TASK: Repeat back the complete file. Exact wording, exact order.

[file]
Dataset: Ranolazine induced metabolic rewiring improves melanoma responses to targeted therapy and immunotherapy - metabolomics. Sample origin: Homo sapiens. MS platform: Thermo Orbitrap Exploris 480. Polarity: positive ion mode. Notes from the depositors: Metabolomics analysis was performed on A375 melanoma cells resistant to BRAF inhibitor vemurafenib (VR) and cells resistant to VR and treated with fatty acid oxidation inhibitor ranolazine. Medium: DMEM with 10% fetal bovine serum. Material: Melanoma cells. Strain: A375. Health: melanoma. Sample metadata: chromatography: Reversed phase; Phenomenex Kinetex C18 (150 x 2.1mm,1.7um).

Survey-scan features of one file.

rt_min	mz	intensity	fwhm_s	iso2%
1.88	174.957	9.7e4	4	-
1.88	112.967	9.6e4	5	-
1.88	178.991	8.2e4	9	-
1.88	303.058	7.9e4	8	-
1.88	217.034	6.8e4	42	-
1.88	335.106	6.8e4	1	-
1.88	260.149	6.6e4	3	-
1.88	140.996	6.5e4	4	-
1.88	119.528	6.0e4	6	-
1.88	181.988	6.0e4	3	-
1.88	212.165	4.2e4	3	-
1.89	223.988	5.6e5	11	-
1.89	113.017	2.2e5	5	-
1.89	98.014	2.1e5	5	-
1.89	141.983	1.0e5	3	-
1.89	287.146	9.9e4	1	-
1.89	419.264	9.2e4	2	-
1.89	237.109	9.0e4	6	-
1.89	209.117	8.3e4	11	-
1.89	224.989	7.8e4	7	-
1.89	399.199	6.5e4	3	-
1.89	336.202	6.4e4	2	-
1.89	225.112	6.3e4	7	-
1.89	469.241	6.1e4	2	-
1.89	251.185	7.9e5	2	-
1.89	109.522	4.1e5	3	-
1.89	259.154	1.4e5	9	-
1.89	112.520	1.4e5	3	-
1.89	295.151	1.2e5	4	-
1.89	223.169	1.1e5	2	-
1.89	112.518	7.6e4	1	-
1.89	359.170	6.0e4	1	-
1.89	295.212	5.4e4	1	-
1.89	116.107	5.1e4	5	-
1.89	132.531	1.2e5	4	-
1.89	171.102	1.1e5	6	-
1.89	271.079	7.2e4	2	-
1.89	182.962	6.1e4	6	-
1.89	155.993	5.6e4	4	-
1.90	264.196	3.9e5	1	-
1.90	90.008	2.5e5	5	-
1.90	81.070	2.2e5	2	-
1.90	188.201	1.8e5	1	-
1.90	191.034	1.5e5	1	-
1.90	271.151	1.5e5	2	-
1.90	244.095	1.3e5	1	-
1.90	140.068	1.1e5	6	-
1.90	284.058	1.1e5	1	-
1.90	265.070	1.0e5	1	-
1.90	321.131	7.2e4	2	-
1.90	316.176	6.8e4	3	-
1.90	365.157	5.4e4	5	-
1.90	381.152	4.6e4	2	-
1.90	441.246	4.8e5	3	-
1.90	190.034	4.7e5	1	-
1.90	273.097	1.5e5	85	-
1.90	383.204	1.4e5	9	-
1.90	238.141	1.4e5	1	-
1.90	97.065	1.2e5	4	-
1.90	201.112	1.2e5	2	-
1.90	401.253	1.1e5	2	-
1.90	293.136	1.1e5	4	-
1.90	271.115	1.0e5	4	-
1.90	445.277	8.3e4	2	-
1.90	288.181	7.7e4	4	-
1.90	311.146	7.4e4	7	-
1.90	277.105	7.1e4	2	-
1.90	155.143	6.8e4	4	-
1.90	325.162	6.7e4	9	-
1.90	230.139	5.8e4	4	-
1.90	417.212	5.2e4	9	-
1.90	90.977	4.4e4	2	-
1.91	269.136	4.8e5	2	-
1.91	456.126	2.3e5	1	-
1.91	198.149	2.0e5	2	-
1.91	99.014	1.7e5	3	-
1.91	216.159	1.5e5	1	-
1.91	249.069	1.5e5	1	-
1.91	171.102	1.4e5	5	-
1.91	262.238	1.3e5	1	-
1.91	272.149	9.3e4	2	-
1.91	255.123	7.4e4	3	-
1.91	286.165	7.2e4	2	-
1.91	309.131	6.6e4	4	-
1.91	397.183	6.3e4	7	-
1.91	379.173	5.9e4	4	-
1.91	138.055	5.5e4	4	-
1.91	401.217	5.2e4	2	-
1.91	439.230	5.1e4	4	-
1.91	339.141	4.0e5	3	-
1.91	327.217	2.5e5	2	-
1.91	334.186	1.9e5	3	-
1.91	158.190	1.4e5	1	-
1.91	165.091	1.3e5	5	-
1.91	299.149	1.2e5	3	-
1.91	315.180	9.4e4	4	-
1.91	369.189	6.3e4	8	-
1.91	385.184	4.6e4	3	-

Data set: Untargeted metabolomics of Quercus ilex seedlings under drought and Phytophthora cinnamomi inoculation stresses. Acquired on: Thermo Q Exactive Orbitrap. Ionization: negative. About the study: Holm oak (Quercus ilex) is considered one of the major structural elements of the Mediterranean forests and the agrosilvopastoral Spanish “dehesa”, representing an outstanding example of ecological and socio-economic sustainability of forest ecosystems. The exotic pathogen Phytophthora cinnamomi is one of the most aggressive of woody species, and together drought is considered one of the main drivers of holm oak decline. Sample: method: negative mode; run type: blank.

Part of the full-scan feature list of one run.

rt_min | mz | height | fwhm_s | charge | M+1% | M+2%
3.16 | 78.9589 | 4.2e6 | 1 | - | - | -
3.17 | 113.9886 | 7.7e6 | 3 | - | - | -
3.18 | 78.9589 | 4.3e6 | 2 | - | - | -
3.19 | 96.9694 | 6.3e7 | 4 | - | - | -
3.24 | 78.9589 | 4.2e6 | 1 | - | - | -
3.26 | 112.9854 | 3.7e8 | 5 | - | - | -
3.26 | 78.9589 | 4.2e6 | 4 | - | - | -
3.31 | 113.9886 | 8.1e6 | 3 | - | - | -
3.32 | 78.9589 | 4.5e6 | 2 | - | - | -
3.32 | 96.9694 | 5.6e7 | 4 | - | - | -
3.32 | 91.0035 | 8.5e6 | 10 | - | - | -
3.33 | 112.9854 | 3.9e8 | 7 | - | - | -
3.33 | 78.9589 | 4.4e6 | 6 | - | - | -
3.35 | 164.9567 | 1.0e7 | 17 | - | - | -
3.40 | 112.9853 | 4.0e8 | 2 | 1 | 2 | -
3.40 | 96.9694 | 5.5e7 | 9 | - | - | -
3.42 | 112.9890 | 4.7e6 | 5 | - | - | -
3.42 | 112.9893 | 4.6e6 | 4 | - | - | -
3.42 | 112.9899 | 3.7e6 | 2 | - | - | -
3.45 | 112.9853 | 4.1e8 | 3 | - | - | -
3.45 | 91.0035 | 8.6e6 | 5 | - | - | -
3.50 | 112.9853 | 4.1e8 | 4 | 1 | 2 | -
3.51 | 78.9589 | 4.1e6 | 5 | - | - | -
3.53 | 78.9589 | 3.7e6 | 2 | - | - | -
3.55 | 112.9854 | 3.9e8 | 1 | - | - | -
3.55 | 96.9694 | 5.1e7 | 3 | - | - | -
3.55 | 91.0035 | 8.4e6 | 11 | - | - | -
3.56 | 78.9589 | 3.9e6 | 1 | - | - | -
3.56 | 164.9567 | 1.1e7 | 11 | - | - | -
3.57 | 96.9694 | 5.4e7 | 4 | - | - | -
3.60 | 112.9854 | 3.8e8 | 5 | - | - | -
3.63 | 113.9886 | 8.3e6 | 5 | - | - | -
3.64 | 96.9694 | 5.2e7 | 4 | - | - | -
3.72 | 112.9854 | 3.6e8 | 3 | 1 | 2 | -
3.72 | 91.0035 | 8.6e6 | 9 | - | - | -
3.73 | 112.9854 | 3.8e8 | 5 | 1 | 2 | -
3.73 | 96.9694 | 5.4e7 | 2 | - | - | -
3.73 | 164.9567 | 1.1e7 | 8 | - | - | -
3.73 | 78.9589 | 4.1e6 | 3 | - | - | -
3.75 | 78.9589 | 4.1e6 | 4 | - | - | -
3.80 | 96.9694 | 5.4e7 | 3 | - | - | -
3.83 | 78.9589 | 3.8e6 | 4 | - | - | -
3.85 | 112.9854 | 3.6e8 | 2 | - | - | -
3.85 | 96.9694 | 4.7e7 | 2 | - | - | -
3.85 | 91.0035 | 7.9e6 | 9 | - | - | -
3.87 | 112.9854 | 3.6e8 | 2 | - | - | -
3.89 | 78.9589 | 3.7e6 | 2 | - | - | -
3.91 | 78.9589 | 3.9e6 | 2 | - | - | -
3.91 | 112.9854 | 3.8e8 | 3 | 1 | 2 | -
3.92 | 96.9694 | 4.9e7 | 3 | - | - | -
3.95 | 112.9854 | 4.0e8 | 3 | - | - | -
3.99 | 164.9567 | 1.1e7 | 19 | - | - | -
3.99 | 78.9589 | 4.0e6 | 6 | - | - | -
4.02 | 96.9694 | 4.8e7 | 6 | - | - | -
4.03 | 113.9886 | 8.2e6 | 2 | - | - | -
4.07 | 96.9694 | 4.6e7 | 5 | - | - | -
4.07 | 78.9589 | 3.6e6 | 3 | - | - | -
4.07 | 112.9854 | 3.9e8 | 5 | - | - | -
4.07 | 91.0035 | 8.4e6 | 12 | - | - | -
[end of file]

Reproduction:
Dataset: Ranolazine induced metabolic rewiring improves melanoma responses to targeted therapy and immunotherapy - metabolomics. Sample origin: Homo sapiens. MS platform: Thermo Orbitrap Exploris 480. Polarity: positive ion mode. Notes from the depositors: Metabolomics analysis was performed on A375 melanoma cells resistant to BRAF inhibitor vemurafenib (VR) and cells resistant to VR and treated with fatty acid oxidation inhibitor ranolazine. Medium: DMEM with 10% fetal bovine serum. Material: Melanoma cells. Strain: A375. Health: melanoma. Sample metadata: chromatography: Reversed phase; Phenomenex Kinetex C18 (150 x 2.1mm,1.7um).

Survey-scan features of one file.

rt_min	mz	intensity	fwhm_s	iso2%
1.88	174.957	9.7e4	4	-
1.88	112.967	9.6e4	5	-
1.88	178.991	8.2e4	9	-
1.88	303.058	7.9e4	8	-
1.88	217.034	6.8e4	42	-
1.88	335.106	6.8e4	1	-
1.88	260.149	6.6e4	3	-
1.88	140.996	6.5e4	4	-
1.88	119.528	6.0e4	6	-
1.88	181.988	6.0e4	3	-
1.88	212.165	4.2e4	3	-
1.89	223.988	5.6e5	11	-
1.89	113.017	2.2e5	5	-
1.89	98.014	2.1e5	5	-
1.89	141.983	1.0e5	3	-
1.89	287.146	9.9e4	1	-
1.89	419.264	9.2e4	2	-
1.89	237.109	9.0e4	6	-
1.89	209.117	8.3e4	11	-
1.89	224.989	7.8e4	7	-
1.89	399.199	6.5e4	3	-
1.89	336.202	6.4e4	2	-
1.89	225.112	6.3e4	7	-
1.89	469.241	6.1e4	2	-
1.89	251.185	7.9e5	2	-
1.89	109.522	4.1e5	3	-
1.89	259.154	1.4e5	9	-
1.89	112.520	1.4e5	3	-
1.89	295.151	1.2e5	4	-
1.89	223.169	1.1e5	2	-
1.89	112.518	7.6e4	1	-
1.89	359.170	6.0e4	1	-
1.89	295.212	5.4e4	1	-
1.89	116.107	5.1e4	5	-
1.89	132.531	1.2e5	4	-
1.89	171.102	1.1e5	6	-
1.89	271.079	7.2e4	2	-
1.89	182.962	6.1e4	6	-
1.89	155.993	5.6e4	4	-
1.90	264.196	3.9e5	1	-
1.90	90.008	2.5e5	5	-
1.90	81.070	2.2e5	2	-
1.90	188.201	1.8e5	1	-
1.90	191.034	1.5e5	1	-
1.90	271.151	1.5e5	2	-
1.90	244.095	1.3e5	1	-
1.90	140.068	1.1e5	6	-
1.90	284.058	1.1e5	1	-
1.90	265.070	1.0e5	1	-
1.90	321.131	7.2e4	2	-
1.90	316.176	6.8e4	3	-
1.90	365.157	5.4e4	5	-
1.90	381.152	4.6e4	2	-
1.90	441.246	4.8e5	3	-
1.90	190.034	4.7e5	1	-
1.90	273.097	1.5e5	85	-
1.90	383.204	1.4e5	9	-
1.90	238.141	1.4e5	1	-
1.90	97.065	1.2e5	4	-
1.90	201.112	1.2e5	2	-
1.90	401.253	1.1e5	2	-
1.90	293.136	1.1e5	4	-
1.90	271.115	1.0e5	4	-
1.90	445.277	8.3e4	2	-
1.90	288.181	7.7e4	4	-
1.90	311.146	7.4e4	7	-
1.90	277.105	7.1e4	2	-
1.90	155.143	6.8e4	4	-
1.90	325.162	6.7e4	9	-
1.90	230.139	5.8e4	4	-
1.90	417.212	5.2e4	9	-
1.90	90.977	4.4e4	2	-
1.91	269.136	4.8e5	2	-
1.91	456.126	2.3e5	1	-
1.91	198.149	2.0e5	2	-
1.91	99.014	1.7e5	3	-
1.91	216.159	1.5e5	1	-
1.91	249.069	1.5e5	1	-
1.91	171.102	1.4e5	5	-
1.91	262.238	1.3e5	1	-
1.91	272.149	9.3e4	2	-
1.91	255.123	7.4e4	3	-
1.91	286.165	7.2e4	2	-
1.91	309.131	6.6e4	4	-
1.91	397.183	6.3e4	7	-
1.91	379.173	5.9e4	4	-
1.91	138.055	5.5e4	4	-
1.91	401.217	5.2e4	2	-
1.91	439.230	5.1e4	4	-
1.91	339.141	4.0e5	3	-
1.91	327.217	2.5e5	2	-
1.91	334.186	1.9e5	3	-
1.91	158.190	1.4e5	1	-
1.91	165.091	1.3e5	5	-
1.91	299.149	1.2e5	3	-
1.91	315.180	9.4e4	4	-
1.91	369.189	6.3e4	8	-
1.91	385.184	4.6e4	3	-

Data set: Untargeted metabolomics of Quercus ilex seedlings under drought and Phytophthora cinnamomi inoculation stresses. Acquired on: Thermo Q Exactive Orbitrap. Ionization: negative. About the study: Holm oak (Quercus ilex) is considered one of the major structural elements of the Mediterranean forests and the agrosilvopastoral Spanish “dehesa”, representing an outstanding example of ecological and socio-economic sustainability of forest ecosystems. The exotic pathogen Phytophthora cinnamomi is one of the most aggressive of woody species, and together drought is considered one of the main drivers of holm oak decline. Sample: method: negative mode; run type: blank.

Part of the full-scan feature list of one run.

rt_min | mz | height | fwhm_s | charge | M+1% | M+2%
3.16 | 78.9589 | 4.2e6 | 1 | - | - | -
3.17 | 113.9886 | 7.7e6 | 3 | - | - | -
3.18 | 78.9589 | 4.3e6 | 2 | - | - | -
3.19 | 96.9694 | 6.3e7 | 4 | - | - | -
3.24 | 78.9589 | 4.2e6 | 1 | - | - | -
3.26 | 112.9854 | 3.7e8 | 5 | - | - | -
3.26 | 78.9589 | 4.2e6 | 4 | - | - | -
3.31 | 113.9886 | 8.1e6 | 3 | - | - | -
3.32 | 78.9589 | 4.5e6 | 2 | - | - | -
3.32 | 96.9694 | 5.6e7 | 4 | - | - | -
3.32 | 91.0035 | 8.5e6 | 10 | - | - | -
3.33 | 112.9854 | 3.9e8 | 7 | - | - | -
3.33 | 78.9589 | 4.4e6 | 6 | - | - | -
3.35 | 164.9567 | 1.0e7 | 17 | - | - | -
3.40 | 112.9853 | 4.0e8 | 2 | 1 | 2 | -
3.40 | 96.9694 | 5.5e7 | 9 | - | - | -
3.42 | 112.9890 | 4.7e6 | 5 | - | - | -
3.42 | 112.9893 | 4.6e6 | 4 | - | - | -
3.42 | 112.9899 | 3.7e6 | 2 | - | - | -
3.45 | 112.9853 | 4.1e8 | 3 | - | - | -
3.45 | 91.0035 | 8.6e6 | 5 | - | - | -
3.50 | 112.9853 | 4.1e8 | 4 | 1 | 2 | -
3.51 | 78.9589 | 4.1e6 | 5 | - | - | -
3.53 | 78.9589 | 3.7e6 | 2 | - | - | -
3.55 | 112.9854 | 3.9e8 | 1 | - | - | -
3.55 | 96.9694 | 5.1e7 | 3 | - | - | -
3.55 | 91.0035 | 8.4e6 | 11 | - | - | -
3.56 | 78.9589 | 3.9e6 | 1 | - | - | -
3.56 | 164.9567 | 1.1e7 | 11 | - | - | -
3.57 | 96.9694 | 5.4e7 | 4 | - | - | -
3.60 | 112.9854 | 3.8e8 | 5 | - | - | -
3.63 | 113.9886 | 8.3e6 | 5 | - | - | -
3.64 | 96.9694 | 5.2e7 | 4 | - | - | -
3.72 | 112.9854 | 3.6e8 | 3 | 1 | 2 | -
3.72 | 91.0035 | 8.6e6 | 9 | - | - | -
3.73 | 112.9854 | 3.8e8 | 5 | 1 | 2 | -
3.73 | 96.9694 | 5.4e7 | 2 | - | - | -
3.73 | 164.9567 | 1.1e7 | 8 | - | - | -
3.73 | 78.9589 | 4.1e6 | 3 | - | - | -
3.75 | 78.9589 | 4.1e6 | 4 | - | - | -
3.80 | 96.9694 | 5.4e7 | 3 | - | - | -
3.83 | 78.9589 | 3.8e6 | 4 | - | - | -
3.85 | 112.9854 | 3.6e8 | 2 | - | - | -
3.85 | 96.9694 | 4.7e7 | 2 | - | - | -
3.85 | 91.0035 | 7.9e6 | 9 | - | - | -
3.87 | 112.9854 | 3.6e8 | 2 | - | - | -
3.89 | 78.9589 | 3.7e6 | 2 | - | - | -
3.91 | 78.9589 | 3.9e6 | 2 | - | - | -
3.91 | 112.9854 | 3.8e8 | 3 | 1 | 2 | -
3.92 | 96.9694 | 4.9e7 | 3 | - | - | -
3.95 | 112.9854 | 4.0e8 | 3 | - | - | -
3.99 | 164.9567 | 1.1e7 | 19 | - | - | -
3.99 | 78.9589 | 4.0e6 | 6 | - | - | -
4.02 | 96.9694 | 4.8e7 | 6 | - | - | -
4.03 | 113.9886 | 8.2e6 | 2 | - | - | -
4.07 | 96.9694 | 4.6e7 | 5 | - | - | -
4.07 | 78.9589 | 3.6e6 | 3 | - | - | -
4.07 | 112.9854 | 3.9e8 | 5 | - | - | -
4.07 | 91.0035 | 8.4e6 | 12 | - | - | -